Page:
Sunny side up

Curious Florence

Rose Mackworth-Young
November 21, 2013

How many times have you walked past the sundial outside the Galileo Museum in piazza dei Giudici without giving it a second glance? Merging contemporary art and ancient science, the sundial indicates the time, date and direction. It can even orient stargazers to the night sky.


Built in 2007, the sundial consists of two bronze slabs (stelae), which together form the gnomon. This is topped by a glass ball. On the ground around the gnomon, a series of lines and symbols extends for 15 metres.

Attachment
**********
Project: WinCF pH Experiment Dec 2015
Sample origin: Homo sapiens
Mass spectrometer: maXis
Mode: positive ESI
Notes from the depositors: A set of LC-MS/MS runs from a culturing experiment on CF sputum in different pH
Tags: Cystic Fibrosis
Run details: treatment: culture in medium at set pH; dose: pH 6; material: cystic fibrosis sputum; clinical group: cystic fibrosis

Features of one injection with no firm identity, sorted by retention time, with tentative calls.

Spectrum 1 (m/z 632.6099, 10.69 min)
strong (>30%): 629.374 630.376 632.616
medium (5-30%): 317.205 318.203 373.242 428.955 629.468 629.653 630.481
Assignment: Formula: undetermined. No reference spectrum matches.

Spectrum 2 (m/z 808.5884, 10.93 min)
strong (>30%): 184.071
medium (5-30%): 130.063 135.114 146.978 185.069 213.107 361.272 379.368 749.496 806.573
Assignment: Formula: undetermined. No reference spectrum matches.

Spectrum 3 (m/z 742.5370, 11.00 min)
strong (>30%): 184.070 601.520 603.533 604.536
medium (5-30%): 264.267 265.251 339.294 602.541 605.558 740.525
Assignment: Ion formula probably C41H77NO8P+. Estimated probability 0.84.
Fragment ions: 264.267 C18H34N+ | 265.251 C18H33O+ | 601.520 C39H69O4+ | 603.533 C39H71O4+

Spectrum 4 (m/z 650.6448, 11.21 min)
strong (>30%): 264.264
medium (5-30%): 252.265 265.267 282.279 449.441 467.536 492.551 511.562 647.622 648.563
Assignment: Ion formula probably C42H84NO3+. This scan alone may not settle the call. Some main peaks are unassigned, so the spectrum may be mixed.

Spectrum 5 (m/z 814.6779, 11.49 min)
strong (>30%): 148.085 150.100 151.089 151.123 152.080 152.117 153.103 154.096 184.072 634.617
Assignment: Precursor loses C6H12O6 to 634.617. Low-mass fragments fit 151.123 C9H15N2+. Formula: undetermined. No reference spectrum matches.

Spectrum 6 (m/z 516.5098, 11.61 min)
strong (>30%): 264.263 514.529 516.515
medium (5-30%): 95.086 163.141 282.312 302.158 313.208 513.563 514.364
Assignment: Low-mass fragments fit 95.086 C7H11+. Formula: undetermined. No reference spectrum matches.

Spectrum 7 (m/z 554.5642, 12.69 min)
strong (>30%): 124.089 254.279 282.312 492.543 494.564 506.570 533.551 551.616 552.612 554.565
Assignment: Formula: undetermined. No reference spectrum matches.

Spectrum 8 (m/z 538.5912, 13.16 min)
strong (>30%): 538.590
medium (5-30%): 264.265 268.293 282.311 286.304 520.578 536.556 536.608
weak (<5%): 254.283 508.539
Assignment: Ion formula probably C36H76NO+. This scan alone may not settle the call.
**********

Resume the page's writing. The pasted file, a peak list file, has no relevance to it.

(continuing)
‘Reading’ the instrument involves looking at the shadow cast by the monument in relation to the lines and symbols. The brass lines tell the time (true solar time) of day. The stone lines and zodiac signs indicate the date.


The shadow cast by the ‘liziper’ (half lizard, half viper) on the southern stela marks midday.


On the base is a wind rose, a graphic tool that indicates direction, and on the northern stela are representations of two constellations, Ursa Major and Ursa Minor, which allow for the identification of Polaris, the North Star.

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